The wondrous journey of Saint Valerie to Nova Scotia

A couple of Halifax artists have thrown themselves into the heavenly task of restoring a broken sculpture of Saint Valerie of Limoges after a box carrying shattered remains landed on their doorstep.

Halifax artists hope to repair broken statue

Two Halifax artists have thrown themselves into the heavenly task of restoring a broken sculpture of Saint Valerie of Limoges after a box carrying its shattered remains landed on their doorstep.

Renee Forrestall, who studied medieval icon painting, and Jessica Winton, a multi-media artist and sculptor, both work with Wonder'neath Artist Studios in the north end.

A few weeks ago a mysterious box appeared on their door step.

Inside were a few pieces of a statue: the head and neck, two hands and two feet wearing Roman-styled sandals made of crisscrossed leather straps with colourful gemstones on them.

Forrestall and Winton describe her face as serene. Her lips are vibrant red and slightly open. Her eyelids only open a sliver, so you can scarcely see her eyes. Also, she has real human hair.

'She’s undergone tragedy, but she’s also quite well-loved and cared for.' - Jessica Winton

“She’s got these long brown locks and it’s all secured with a little thin bandana around her head. Real eyelashes too, I think they’re hair eyelashes,” Winton said.

They believe the sculpture is of Saint Valerie of Limoges because of the huge bloody gash on her neck. According to Catholic history, Saint Valerie was decapitated around the year 280.

Forrestall and Winton think the statue is from Italy, probably made sometime in the mid-1800s. She was likely brought to Canada by a Canadian bishop or a nun who had visited Italy around that time.

“She was a young lady who was betrothed to a man; she was basically going to be forced into marriage. She didn’t want to do it, she wanted to be a nun, she wanted to stay a virgin and dedicate herself to God,” said Forestall, a devout Catholic.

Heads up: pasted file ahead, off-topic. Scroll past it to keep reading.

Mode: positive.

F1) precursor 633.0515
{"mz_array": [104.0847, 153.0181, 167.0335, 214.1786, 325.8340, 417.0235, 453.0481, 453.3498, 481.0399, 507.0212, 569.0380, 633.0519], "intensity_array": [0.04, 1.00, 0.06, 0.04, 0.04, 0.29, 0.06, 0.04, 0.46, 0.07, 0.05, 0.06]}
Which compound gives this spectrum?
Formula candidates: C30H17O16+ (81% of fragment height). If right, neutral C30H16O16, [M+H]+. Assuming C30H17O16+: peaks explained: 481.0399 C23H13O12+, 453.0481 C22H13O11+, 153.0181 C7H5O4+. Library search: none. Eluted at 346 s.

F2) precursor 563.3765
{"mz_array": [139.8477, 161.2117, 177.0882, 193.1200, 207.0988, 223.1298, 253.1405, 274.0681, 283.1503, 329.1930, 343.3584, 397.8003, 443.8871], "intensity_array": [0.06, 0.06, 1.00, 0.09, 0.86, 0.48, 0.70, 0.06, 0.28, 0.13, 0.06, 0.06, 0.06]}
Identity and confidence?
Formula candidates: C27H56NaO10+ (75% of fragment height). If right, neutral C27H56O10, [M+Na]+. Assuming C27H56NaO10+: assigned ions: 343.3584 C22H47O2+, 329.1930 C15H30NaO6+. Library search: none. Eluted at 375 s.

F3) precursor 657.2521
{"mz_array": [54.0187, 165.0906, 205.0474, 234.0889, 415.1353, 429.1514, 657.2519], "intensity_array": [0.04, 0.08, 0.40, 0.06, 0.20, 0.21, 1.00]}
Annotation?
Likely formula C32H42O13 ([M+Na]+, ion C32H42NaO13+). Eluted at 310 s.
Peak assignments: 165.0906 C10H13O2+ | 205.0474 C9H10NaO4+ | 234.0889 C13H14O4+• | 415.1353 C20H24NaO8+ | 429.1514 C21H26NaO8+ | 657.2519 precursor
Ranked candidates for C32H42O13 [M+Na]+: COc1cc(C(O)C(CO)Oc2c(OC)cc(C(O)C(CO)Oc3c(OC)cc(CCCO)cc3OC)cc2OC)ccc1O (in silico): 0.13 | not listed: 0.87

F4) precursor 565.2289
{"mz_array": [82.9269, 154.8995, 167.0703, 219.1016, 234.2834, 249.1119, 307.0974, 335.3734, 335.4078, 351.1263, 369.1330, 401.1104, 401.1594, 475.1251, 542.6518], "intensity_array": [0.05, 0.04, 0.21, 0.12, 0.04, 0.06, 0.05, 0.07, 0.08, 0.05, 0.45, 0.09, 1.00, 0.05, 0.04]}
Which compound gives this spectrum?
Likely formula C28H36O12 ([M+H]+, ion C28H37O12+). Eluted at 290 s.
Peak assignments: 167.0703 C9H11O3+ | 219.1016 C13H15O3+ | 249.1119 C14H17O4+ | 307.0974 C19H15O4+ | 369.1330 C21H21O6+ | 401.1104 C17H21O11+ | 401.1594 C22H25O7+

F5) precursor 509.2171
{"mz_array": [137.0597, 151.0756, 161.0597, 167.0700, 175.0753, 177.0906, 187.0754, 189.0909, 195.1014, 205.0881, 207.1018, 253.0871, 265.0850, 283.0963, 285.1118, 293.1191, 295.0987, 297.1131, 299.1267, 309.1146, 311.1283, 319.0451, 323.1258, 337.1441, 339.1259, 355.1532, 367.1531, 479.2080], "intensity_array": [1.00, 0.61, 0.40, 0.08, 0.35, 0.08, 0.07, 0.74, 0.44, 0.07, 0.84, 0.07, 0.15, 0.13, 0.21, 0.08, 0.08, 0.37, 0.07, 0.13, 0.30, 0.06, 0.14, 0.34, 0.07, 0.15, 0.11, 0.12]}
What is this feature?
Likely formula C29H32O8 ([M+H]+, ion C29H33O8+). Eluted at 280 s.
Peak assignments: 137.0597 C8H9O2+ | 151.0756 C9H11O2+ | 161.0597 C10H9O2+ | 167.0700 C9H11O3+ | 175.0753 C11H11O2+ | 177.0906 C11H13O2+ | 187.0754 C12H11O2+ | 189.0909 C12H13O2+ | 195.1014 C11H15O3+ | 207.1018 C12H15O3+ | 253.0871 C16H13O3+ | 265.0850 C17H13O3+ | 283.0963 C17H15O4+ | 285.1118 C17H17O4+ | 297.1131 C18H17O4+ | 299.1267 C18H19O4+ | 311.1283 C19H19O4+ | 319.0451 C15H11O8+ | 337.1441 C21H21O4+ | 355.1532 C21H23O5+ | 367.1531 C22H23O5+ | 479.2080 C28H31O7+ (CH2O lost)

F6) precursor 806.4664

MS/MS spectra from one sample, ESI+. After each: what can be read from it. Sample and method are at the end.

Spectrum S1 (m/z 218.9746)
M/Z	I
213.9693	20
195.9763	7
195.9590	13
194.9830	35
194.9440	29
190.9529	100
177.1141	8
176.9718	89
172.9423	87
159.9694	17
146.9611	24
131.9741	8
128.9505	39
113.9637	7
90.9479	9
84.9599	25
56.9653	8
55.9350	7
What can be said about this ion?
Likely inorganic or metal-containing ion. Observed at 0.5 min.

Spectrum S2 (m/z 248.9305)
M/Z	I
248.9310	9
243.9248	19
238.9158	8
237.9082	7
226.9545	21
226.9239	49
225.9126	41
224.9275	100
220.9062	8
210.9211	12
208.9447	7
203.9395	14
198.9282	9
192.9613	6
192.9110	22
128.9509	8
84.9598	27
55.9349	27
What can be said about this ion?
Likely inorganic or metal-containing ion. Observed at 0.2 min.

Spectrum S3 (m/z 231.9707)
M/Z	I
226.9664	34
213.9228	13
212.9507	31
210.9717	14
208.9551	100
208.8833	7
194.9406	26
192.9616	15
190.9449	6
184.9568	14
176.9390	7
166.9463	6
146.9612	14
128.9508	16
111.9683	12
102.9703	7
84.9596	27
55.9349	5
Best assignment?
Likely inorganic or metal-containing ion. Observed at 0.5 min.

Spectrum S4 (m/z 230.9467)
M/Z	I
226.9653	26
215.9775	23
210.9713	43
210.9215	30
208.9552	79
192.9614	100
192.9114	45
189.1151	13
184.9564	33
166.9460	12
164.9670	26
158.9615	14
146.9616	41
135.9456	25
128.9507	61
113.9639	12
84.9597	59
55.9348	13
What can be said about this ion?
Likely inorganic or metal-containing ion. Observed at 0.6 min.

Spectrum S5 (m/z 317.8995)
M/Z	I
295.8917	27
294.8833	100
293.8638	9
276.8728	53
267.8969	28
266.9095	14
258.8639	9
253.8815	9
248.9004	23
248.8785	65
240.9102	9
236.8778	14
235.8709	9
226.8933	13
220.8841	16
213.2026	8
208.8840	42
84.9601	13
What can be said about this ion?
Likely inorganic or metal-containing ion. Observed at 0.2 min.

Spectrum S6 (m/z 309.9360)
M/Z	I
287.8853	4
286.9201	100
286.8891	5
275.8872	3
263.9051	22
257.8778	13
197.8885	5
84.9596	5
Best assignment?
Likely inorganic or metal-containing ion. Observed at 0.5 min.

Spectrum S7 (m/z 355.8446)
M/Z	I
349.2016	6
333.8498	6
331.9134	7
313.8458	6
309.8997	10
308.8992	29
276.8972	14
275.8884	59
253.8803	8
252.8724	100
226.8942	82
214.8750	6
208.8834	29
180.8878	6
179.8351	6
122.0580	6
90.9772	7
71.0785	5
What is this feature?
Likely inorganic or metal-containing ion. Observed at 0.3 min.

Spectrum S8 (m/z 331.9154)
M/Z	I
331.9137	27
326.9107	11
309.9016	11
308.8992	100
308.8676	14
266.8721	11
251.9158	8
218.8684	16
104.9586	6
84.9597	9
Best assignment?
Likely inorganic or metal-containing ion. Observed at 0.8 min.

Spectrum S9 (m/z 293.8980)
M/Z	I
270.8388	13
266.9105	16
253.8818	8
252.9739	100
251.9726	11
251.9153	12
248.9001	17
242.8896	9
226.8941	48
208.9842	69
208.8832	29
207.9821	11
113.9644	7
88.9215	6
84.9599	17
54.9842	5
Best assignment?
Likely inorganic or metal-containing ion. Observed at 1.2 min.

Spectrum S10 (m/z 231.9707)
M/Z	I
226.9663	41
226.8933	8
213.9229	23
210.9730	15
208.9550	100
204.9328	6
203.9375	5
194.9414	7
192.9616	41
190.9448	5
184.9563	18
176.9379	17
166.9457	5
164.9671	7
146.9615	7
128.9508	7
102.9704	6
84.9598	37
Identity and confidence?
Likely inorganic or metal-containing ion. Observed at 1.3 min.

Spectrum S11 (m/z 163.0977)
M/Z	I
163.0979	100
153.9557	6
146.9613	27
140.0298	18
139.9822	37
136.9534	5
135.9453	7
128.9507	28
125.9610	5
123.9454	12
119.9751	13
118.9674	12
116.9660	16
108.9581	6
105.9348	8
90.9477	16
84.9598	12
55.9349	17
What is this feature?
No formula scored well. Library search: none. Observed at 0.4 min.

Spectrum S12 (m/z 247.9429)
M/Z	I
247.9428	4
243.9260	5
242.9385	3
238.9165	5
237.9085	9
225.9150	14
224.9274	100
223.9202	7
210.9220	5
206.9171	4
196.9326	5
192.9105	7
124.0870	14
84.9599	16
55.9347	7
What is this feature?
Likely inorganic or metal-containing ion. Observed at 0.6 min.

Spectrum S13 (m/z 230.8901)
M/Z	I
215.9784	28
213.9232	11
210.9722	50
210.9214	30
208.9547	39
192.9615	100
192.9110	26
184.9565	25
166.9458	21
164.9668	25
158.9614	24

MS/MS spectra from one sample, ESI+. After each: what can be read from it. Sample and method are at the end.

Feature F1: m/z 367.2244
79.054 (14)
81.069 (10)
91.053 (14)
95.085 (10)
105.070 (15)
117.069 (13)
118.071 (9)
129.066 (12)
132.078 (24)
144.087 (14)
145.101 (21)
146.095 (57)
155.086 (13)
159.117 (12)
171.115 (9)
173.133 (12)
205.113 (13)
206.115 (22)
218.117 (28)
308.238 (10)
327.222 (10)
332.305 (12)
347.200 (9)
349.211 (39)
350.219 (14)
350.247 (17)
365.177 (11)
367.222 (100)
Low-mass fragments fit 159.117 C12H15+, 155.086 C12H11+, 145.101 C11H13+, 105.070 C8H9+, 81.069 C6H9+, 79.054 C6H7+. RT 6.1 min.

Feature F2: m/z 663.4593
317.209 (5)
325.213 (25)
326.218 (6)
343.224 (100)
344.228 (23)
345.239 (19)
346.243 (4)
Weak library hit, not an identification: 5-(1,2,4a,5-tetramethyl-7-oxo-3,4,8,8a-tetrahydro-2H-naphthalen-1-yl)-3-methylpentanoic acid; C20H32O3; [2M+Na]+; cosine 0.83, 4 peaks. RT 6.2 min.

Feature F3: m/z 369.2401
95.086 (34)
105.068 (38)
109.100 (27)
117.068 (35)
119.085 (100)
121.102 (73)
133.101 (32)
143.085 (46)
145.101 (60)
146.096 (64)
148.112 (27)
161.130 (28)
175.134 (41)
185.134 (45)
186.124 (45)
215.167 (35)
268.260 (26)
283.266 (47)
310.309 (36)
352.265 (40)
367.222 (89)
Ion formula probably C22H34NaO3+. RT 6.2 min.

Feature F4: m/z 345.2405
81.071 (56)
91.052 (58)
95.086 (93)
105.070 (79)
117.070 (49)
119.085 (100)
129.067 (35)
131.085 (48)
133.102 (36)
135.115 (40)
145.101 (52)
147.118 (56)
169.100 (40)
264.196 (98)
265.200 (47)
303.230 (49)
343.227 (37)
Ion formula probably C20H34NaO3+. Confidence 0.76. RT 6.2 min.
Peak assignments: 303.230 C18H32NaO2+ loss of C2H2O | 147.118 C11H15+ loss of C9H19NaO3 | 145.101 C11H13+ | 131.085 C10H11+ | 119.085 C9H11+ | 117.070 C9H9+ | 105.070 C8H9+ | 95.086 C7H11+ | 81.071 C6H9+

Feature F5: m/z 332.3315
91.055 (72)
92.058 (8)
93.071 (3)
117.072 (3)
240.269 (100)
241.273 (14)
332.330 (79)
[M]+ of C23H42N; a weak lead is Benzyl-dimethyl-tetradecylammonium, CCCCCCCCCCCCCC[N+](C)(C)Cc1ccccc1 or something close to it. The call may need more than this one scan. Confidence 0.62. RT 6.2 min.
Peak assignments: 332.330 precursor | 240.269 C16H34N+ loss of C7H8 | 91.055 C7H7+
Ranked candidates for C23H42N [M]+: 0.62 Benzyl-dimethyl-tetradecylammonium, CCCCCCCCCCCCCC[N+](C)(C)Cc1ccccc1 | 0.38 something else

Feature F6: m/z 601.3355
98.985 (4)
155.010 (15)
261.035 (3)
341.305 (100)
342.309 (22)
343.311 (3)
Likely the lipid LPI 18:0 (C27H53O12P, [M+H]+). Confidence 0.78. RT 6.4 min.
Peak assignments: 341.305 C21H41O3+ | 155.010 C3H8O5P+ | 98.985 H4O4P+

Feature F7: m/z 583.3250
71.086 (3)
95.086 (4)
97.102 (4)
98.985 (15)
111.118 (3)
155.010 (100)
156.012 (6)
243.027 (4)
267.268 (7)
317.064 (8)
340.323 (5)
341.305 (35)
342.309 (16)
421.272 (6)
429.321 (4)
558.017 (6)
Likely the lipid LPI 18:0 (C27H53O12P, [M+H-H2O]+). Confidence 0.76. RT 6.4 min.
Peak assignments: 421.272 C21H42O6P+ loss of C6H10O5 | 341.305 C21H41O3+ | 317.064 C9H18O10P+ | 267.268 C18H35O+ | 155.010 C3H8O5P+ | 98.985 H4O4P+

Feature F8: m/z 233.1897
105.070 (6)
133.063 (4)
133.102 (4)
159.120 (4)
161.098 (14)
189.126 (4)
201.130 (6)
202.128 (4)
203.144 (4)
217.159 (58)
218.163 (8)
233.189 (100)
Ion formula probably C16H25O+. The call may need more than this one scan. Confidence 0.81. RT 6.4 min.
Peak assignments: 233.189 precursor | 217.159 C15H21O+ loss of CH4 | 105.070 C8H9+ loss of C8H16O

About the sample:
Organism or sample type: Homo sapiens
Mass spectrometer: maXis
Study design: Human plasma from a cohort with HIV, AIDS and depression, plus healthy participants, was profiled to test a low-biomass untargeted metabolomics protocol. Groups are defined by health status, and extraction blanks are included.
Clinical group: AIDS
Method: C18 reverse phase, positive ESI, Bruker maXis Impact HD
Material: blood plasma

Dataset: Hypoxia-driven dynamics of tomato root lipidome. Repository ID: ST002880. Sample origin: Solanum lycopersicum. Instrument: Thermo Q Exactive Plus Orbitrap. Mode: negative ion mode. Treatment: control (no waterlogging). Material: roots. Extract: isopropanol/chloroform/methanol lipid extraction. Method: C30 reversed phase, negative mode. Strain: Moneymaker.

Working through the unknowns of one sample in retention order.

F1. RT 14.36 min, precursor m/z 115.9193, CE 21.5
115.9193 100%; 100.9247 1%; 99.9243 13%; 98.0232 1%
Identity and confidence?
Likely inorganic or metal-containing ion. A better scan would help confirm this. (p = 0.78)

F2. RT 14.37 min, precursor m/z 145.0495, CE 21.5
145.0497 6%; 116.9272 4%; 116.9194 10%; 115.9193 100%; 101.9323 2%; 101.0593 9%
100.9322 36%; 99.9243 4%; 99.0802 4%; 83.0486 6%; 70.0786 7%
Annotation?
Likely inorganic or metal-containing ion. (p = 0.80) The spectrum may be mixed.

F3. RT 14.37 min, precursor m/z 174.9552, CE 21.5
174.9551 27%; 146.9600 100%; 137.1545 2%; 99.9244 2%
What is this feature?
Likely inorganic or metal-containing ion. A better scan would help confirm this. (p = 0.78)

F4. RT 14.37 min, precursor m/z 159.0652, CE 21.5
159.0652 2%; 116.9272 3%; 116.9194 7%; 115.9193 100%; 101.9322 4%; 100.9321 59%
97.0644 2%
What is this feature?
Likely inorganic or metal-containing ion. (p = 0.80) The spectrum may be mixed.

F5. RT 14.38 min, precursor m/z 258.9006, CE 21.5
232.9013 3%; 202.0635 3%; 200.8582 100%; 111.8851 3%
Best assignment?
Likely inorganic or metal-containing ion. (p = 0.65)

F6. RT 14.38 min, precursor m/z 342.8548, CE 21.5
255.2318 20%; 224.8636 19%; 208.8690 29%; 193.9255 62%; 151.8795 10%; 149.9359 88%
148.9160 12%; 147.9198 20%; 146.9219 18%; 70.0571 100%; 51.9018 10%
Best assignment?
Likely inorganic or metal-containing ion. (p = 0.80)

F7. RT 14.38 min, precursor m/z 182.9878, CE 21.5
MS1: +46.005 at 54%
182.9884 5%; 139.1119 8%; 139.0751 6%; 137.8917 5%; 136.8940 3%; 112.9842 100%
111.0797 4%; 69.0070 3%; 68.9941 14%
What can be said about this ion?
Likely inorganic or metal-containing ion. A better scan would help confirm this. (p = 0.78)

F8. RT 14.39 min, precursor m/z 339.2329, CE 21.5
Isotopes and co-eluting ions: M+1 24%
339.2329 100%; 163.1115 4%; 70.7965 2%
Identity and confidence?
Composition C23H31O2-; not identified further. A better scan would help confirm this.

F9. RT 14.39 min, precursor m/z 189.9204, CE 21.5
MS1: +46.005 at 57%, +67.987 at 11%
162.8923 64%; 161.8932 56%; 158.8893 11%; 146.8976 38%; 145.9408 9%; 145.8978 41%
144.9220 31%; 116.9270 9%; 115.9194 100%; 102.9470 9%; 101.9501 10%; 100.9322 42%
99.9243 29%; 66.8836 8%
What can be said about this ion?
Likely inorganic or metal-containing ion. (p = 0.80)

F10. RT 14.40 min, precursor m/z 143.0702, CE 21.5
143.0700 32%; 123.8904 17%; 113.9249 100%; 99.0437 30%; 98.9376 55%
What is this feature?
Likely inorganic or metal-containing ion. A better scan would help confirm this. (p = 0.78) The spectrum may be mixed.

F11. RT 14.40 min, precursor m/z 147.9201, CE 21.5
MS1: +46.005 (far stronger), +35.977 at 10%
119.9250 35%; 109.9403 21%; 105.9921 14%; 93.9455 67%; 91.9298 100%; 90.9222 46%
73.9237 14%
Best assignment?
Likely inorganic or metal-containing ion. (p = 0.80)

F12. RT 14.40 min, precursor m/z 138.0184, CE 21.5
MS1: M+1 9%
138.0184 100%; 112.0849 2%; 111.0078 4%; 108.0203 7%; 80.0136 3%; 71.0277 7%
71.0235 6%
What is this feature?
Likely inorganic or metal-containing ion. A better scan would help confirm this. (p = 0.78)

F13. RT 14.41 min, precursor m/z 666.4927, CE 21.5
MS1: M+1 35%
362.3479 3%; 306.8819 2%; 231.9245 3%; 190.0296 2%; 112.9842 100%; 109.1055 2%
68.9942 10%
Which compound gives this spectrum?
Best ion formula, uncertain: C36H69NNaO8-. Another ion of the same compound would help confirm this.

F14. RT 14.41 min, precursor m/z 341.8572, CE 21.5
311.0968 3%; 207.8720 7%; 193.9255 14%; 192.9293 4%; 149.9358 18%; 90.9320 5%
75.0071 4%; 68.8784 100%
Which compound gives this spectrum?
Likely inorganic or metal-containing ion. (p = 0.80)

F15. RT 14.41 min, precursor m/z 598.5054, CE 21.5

“They didn’t want to have that, so the fellow cut off her head. Basically, she was a victim of domestic violence."

According to religious tradition, the decapitated woman lifted her own head and walked through the village. The saint entered the cathedral and placed her head on the altar. 

Possible relic included

A simple, handwritten note was included with the statue pieces. In Latin it says "S. Valeriae Mart,” short for martyr.

The box also held a piece of bone Forrestall and Winton believe is a relic, a physical remain taken from saint after death.

"It's a little, likely sterling silver, container sealed with a little glass window and inside there’s a piece of bone. These were very common in the church. This is what you’d call a first-class relic, an actual piece of the saint,” said Forrestall.

“It’s got that really dehydrated, dusty look. That’s really old.”

Forrestall hopes to get it carbon dated.

The artists believe the sculpture’s body was made from straw and then canvas, which has been eaten by mice.

Working to repair

The statue has had such an effect on Forrestall and Winton that they quickly started restoring it. They refer to the lifelike figure as “she” and “her.”

“It’s a big deal to have this responsibility. It’s really intense to see her. She’s a beautiful figure, beautifully made. She’s gone through some evident hardships. You know, lost parts of toes, cracked fingers ,” said Winton.

“But there’s also evidence they cared about all those pieces because every single piece that broke off is wrapped in bubble wrap and labelled and packed. She’s undergone tragedy, but she’s also quite well-loved and cared for. There’s still hope she can be put back together and become beautiful again.”

The statue was previously owned by a woman who doesn’t want to be named. She told the artists she rescued the figurine on its way to a dumpster. She said she no longer had anywhere to keep it.

"I think Saint Valerie was very important to the woman who had her. I think it took a lot of personal courage and bravery to come and pass her off. It was almost like she was  giving us a child. Well maybe not that bad, but it was really hard on her” said Winton.

She believes the woman found her and Forrestall on the internet.

“These relics don’t just accidentally land somewhere. They come to you for a reason, they’re with you for a while and then they go on to where they’re supposed to go next,”  said Forrestall.

“Saint Valerie will choose where she’ll end next.”

The pair said they’d like to find a suitable new home. In the meantime, they invite anyone with expertise in this sort of restoration to get in touch with them.

They're also interested in hearing from historians who've researched saints from this period.